As drought persists in the U.S. Southern Plains and cold lingers in the North, the weather fuels supply concerns; thus, supporting wheat prices. In addition to weather fears, the USDA Quarterly Grains Stocks report put all wheat stocks at 25.7 MMT, down 8% from last year and hovering at their lowest level since 2008. Meanwhile, the April World Agricultural Supply and Demand Estimates forecast 2022/23 U.S. ending stocks at 16.3 MMT, up 5% from the March estimates, but still down 14% from 2021/22.

Though ending stocks rest precariously above historic lows, April’s increase may help alleviate some price pressure, especially as weather remains an unpredictable bullish factor. Nevertheless, as the end of the marketing year approaches, a tighter balance sheet and weather uncertainty will continue to influence U.S. prices until well into the 2023 harvest.

By USW Market Analyst Tyllor Ledford


Since Russia’s unprovoked invasion of Ukraine sent them soaring one year ago, global and U.S. wheat prices have decreased significantly. Continued Black Sea Grain Corridor exports and improved production outlook in major exporters such as Russia and Australia have helped relieve the market of some supply pressure. Bulk ocean freight rates have also broken in favor of wheat and other grain importers.

Even more relief for buyers arrived with the USDA Grains and Oilseed Outlook released on Feb. 23 that projected an 8% increase in all U.S. wheat planted area. On Feb. 24, wheat futures fell as much as 30 cents overnight in response to that report.

In a classic supply and demand equation, tight global wheat stocks and the uncertainty of the Black Sea pushed prices higher and provided an economic incentive to plant more wheat and futures prices reacted to the news.

Chart showing U.S. wheat class futures price volatility over the past several years.

In response to the increased wheat acre estimates, Chicago Board of Trade (CBOT), Kansas City Board of Trade (KCBOT), and Minneapolis Grains Exchange (MGEX) wheat futures recently dropped, and have come down as much as 41% from the highs hit in March 2022 to prices not seen since September 2021. Source: Source: U.S. Wheat Associates Price Charting Tool.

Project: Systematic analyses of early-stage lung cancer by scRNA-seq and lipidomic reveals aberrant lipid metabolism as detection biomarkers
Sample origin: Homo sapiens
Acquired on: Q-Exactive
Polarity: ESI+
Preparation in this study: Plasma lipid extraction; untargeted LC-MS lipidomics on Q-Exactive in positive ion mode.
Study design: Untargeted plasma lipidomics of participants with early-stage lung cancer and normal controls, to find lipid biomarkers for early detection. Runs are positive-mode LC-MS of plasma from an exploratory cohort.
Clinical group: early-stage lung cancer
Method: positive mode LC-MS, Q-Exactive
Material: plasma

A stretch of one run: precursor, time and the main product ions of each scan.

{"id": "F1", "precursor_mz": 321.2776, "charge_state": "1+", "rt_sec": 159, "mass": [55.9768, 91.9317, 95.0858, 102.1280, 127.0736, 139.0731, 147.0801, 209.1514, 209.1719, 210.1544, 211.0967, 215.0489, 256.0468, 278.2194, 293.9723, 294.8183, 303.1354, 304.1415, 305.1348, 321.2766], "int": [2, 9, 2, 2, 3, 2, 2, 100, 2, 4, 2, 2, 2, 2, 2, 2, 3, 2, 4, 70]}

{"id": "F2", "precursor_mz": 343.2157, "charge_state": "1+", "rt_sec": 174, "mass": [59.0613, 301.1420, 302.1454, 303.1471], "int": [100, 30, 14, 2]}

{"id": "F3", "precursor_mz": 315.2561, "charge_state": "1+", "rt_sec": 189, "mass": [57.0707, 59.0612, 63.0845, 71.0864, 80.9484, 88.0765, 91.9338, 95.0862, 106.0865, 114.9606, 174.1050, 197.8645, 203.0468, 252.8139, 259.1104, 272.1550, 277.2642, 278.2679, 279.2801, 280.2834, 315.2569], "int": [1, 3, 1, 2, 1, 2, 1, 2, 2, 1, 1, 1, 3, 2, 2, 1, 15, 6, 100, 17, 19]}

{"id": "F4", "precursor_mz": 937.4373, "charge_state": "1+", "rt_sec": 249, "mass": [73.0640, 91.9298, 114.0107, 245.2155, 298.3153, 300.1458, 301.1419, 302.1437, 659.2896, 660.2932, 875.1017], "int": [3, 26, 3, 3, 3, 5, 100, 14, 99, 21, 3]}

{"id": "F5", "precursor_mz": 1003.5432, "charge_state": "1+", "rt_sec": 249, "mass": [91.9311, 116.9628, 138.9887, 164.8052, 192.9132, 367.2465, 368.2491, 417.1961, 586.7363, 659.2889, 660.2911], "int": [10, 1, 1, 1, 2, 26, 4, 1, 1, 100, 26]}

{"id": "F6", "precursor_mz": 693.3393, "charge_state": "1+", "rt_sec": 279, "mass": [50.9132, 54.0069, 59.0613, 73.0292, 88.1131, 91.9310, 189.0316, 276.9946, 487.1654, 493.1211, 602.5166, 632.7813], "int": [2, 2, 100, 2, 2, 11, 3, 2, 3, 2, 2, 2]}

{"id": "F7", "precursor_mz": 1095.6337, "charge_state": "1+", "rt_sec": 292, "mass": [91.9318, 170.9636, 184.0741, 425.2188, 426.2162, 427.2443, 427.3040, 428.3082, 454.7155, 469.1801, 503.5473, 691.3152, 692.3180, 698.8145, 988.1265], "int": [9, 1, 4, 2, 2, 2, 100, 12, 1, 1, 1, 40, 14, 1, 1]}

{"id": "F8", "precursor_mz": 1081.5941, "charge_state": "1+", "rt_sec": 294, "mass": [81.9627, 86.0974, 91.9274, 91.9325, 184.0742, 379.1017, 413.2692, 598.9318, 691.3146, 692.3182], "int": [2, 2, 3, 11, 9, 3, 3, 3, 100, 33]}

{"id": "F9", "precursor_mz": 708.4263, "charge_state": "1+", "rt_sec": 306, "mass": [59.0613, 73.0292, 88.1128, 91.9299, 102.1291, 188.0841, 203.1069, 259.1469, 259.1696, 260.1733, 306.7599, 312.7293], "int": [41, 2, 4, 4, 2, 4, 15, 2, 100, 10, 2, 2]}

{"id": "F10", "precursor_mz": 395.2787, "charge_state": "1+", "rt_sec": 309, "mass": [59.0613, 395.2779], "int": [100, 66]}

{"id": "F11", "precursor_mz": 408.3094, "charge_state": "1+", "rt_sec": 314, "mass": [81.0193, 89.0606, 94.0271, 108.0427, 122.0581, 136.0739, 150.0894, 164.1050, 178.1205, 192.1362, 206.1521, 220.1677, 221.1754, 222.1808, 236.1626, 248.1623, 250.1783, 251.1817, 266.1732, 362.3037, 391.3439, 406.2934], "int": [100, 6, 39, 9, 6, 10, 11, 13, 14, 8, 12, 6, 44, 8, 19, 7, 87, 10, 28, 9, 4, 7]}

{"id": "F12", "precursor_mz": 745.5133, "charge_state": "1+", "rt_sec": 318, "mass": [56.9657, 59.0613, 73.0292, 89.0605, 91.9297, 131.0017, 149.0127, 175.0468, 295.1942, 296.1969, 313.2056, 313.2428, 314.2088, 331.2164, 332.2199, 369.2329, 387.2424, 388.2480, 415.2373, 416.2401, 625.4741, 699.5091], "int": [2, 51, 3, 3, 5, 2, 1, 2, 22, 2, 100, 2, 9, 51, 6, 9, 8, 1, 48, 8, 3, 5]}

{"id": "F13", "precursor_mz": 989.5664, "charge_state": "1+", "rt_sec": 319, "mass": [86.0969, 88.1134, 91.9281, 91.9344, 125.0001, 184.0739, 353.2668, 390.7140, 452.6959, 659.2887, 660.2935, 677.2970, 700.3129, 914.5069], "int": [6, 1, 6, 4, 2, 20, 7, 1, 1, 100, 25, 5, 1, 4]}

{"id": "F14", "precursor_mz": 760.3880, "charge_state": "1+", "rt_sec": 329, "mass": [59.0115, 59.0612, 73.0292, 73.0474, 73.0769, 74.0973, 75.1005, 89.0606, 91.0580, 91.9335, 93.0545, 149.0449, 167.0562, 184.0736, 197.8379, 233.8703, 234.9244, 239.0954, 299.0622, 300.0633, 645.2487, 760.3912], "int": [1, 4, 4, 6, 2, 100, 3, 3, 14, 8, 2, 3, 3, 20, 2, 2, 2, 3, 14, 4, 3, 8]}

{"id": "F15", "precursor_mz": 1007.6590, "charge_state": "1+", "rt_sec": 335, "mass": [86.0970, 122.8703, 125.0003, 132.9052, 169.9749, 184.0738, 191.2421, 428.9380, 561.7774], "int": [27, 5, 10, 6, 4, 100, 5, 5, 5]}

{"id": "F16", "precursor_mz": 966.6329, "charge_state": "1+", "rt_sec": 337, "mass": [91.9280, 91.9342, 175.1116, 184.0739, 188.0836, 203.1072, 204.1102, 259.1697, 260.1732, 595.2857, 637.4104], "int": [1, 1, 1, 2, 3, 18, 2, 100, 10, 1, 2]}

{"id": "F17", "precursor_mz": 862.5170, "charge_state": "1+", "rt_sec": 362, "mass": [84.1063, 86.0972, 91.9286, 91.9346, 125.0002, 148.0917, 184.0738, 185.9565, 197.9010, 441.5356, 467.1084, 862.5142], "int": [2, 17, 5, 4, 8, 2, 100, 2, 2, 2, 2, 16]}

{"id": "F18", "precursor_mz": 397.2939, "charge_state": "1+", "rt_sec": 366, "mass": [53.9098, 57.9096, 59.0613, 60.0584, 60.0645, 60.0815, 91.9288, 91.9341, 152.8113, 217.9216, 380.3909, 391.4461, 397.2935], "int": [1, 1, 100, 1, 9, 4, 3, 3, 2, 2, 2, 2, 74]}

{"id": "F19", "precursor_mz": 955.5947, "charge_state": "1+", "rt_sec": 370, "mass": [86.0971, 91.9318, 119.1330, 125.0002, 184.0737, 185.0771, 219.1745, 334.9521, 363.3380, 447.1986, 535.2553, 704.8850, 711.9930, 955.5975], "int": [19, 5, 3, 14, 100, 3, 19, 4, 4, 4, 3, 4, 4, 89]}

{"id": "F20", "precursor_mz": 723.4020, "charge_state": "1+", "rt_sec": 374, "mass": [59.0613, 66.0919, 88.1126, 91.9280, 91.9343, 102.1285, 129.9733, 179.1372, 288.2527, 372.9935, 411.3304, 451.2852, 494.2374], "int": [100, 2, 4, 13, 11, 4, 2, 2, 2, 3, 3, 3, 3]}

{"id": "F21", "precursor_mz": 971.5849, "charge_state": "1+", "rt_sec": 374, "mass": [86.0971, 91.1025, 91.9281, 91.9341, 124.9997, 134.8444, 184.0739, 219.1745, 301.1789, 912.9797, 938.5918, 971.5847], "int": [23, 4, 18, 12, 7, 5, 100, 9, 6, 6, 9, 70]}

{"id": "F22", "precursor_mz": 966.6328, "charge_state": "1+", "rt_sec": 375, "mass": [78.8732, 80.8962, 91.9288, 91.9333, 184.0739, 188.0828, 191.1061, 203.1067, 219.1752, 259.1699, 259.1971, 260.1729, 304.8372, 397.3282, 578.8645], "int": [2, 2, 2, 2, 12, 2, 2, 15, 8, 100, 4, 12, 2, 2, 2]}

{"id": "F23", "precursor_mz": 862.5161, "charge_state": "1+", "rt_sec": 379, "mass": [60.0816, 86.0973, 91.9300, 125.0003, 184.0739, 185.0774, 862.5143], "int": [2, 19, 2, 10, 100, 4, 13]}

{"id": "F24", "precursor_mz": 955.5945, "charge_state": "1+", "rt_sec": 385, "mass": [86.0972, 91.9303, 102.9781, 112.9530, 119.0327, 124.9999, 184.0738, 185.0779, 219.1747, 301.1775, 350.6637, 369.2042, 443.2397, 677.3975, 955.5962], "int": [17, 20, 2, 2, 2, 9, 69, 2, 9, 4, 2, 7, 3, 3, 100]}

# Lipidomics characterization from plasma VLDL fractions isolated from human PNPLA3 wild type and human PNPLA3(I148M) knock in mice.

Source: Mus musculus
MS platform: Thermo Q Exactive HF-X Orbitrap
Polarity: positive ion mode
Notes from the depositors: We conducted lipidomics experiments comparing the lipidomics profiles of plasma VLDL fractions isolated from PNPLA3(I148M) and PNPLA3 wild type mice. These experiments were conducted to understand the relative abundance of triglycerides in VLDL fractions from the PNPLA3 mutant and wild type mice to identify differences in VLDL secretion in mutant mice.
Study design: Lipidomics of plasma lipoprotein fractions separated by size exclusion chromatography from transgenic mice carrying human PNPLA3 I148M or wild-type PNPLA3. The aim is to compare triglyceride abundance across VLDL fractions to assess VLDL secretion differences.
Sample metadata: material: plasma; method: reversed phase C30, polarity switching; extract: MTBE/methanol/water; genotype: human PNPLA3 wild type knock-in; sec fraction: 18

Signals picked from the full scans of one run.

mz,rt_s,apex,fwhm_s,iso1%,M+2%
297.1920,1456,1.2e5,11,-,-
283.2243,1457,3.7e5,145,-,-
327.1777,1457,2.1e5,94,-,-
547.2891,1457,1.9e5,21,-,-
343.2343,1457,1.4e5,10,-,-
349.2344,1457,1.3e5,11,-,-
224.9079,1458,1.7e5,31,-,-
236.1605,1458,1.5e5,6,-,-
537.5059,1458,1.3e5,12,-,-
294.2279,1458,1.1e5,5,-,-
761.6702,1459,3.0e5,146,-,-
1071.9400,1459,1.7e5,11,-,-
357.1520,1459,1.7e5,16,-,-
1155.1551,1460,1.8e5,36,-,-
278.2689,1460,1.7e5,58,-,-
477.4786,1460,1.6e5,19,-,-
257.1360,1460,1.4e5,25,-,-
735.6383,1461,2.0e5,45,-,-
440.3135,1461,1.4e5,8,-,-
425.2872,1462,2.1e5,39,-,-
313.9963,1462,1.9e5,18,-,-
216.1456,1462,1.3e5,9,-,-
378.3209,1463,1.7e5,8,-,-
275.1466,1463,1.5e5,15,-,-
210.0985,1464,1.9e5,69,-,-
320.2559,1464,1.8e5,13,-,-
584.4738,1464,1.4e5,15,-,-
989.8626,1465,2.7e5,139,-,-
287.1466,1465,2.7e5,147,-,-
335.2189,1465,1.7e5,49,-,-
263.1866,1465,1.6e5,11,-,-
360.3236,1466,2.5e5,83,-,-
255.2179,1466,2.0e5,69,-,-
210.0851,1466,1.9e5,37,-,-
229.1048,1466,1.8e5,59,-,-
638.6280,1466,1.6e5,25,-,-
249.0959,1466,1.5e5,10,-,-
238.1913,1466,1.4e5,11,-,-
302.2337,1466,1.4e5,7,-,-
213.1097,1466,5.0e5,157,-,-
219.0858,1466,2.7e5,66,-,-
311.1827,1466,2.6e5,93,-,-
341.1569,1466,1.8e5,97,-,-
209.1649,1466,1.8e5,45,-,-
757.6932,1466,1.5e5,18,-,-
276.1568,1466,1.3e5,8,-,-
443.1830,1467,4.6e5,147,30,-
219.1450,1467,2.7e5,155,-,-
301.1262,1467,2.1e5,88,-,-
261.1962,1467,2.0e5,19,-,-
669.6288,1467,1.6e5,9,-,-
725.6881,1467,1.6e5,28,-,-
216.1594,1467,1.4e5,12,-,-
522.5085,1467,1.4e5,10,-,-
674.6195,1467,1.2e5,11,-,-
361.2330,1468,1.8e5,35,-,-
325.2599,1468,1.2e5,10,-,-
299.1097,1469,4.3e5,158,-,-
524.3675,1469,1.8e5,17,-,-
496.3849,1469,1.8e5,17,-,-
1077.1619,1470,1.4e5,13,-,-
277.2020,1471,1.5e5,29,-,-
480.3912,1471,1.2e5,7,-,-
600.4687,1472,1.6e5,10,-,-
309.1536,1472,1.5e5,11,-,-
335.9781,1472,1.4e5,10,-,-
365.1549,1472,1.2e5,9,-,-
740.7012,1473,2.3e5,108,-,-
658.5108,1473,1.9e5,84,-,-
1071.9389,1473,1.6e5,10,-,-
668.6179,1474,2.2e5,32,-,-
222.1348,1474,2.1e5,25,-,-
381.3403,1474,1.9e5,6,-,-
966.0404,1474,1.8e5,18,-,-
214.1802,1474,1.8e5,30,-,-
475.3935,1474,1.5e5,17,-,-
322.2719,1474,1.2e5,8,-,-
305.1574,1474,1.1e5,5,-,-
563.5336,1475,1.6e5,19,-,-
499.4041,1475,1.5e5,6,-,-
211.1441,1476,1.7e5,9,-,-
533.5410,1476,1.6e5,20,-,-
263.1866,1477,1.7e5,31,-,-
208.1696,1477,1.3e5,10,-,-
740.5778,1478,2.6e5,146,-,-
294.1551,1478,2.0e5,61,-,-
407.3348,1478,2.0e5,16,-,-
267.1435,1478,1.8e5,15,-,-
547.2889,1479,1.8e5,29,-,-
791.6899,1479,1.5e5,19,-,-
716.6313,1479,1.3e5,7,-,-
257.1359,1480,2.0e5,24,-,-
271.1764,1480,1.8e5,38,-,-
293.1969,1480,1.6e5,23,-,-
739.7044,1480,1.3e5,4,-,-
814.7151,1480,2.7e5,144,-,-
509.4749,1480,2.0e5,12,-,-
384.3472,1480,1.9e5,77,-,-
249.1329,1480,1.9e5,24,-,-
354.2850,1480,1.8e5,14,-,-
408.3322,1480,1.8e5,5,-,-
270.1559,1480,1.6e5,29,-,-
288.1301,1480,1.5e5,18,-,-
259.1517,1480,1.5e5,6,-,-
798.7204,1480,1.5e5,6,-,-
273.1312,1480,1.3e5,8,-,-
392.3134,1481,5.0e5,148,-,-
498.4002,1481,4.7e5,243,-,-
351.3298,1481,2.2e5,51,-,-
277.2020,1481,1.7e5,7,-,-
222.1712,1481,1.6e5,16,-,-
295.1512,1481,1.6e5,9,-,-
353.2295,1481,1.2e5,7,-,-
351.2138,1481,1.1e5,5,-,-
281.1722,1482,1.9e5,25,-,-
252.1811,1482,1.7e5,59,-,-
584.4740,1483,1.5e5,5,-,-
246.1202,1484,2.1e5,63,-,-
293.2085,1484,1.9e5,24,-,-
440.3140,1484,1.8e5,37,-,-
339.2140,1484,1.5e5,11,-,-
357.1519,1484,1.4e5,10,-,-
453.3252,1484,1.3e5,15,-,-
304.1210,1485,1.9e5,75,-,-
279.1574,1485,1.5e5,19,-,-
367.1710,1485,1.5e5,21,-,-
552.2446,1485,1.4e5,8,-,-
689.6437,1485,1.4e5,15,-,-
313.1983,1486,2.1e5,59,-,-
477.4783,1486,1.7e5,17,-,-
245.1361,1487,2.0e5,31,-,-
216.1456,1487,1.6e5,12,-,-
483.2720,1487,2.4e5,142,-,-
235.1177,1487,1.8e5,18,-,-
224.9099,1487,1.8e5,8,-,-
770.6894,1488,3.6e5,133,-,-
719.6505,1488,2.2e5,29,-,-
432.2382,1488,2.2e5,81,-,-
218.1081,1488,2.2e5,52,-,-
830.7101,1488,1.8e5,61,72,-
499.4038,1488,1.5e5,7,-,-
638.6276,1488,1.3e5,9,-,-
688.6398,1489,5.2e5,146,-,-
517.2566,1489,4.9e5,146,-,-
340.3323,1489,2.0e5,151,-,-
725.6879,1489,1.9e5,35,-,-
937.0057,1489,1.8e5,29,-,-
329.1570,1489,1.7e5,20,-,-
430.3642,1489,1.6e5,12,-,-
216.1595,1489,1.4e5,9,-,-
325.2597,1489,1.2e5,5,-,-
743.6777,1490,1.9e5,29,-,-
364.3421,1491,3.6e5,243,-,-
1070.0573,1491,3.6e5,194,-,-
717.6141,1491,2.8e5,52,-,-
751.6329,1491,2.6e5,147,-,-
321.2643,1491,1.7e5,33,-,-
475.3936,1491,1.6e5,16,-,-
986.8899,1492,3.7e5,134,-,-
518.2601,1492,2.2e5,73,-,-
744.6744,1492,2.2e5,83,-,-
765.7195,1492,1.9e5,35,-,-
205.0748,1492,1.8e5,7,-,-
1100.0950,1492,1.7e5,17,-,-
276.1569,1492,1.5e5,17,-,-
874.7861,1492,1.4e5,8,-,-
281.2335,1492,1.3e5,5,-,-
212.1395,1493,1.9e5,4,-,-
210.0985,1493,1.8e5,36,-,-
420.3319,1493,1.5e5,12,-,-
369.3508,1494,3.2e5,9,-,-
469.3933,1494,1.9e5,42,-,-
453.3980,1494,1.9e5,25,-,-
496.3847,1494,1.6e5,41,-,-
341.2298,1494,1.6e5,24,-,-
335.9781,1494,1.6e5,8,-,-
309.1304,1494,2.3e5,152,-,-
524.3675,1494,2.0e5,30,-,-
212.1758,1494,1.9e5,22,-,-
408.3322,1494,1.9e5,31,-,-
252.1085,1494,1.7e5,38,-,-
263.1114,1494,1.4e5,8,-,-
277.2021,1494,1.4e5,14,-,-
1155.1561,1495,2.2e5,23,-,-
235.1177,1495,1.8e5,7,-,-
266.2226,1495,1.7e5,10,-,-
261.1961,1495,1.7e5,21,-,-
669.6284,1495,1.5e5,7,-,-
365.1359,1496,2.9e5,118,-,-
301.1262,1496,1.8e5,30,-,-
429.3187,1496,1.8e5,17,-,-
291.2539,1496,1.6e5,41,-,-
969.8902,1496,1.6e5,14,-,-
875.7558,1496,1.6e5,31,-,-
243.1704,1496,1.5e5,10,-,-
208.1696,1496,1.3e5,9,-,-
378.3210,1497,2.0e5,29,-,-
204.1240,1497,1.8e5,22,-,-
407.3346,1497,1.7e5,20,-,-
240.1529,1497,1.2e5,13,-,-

Historical Perspective

Over the last two decades, competition for wheat acres has increased as profit margins have shifted to favor other crops such as corn and soybeans. Meanwhile, as market volatility persists, farmers increasingly utilize diversified crop rotations to mitigate price and input risk. The combined impact has resulted in a slow erosion of U.S. wheat annual planted area, with the most recent five-year average coming in at 46.0 million acres (18.6 million hectares), down 24% from the 2002.

In addition to supply pressures at home, enhanced production in competing exporters has highlighted the increasingly tight U.S. balance sheet. Production in Russia has increased 76% over the last decade, while Argentine production, increased 138% from 2012/13 to 2021/22, (excluding the historic drought impacting the 2022/23 crop).

Wheat planted area erosion and increased global competition, coupled with drought-inflicted production shortfalls in the U.S. over the last three marketing years have created a tight balance sheet both domestically and on a global scale, underpinning wheat prices.

Chart showing the volume of planted acres since 2013/14 for wheat, corn and soybeans to illustrate influence on wheat prices.

Wheat acres have decreased over the last decade, compared to the relative, recent stability of soybean and corn planted area. Source: USDA Economic Research Service Wheat Data, USDA National Agricultural Statistics Service.

A Break in the Trend

Breaking from the historical trend, in January 2023, the USDA Winter Wheat and Canola Seedings report projected the 2023 winter wheat seeded area at 37.0 million acres (14.9 million hectares), up 11% from 2022 and 14% above the five-year average. The Hard Red Winter wheat (HRW) area was up 10% to 25.3 million acres (10.2 million hectares), while white winter wheat is up by 3% to 3.73 million acres (1.5 million acres). Soft Red Winter wheat (SRW) experienced the most significant planting increase, jumping 20% from 2022/23 to 7.9 million acres (3.2 million hectares)

Further echoing the sentiment for increased planted area, the recent USDA Grains and Oilseed Outlook projected an 8% increase in all wheat planted area to 49.5 million acres (20.0 million hectares), driven primarily by the jump in winter wheat acres. The estimate is the highest since 2016 and 8% above the five-year average.

Bar chart shows total wheat planted area in acres from 2012 through an estimate for 2023.

The 2023 estimate of wheat planted area mark a substantial increase in wheat acres compared to the last twenty years and the largest planted area since 2016. Source: USDA National Agricultural Statistics Service Data.

Looking Ahead

As producers begin their spring wheat sowing campaigns, Jim Peterson, Policy and Marketing Director at the North Dakota Wheat Commission, notes that though there is room for increased planting, many farmers minimized price risk by locking in their crop rotations and inputs for the season early, which tempers major acre shifts. He also added that spring wheat planted area increases this year would be in part a rebound after last year’s wet spring prevented many acres from being planted.

More clarity will come on March 31, when USDA publishes its annual Prospective Plantings Report outlining the initial spring wheat area and updating winter wheat area estimates. Likewise, the May 2023 World Agricultural Supply and Demand Estimates will provide the government’s first insight into the 2023/24 marketing year.

The incentive to plant wheat remains strong, but planted acres do not necessarily equate to production, especially as drought conditions persist in the southern plains. As always, the weather will play a crucial role in crop production as spring planting begins and the winter wheat crop emerges from dormancy.

By USW Market Analyst Tyllor Ledford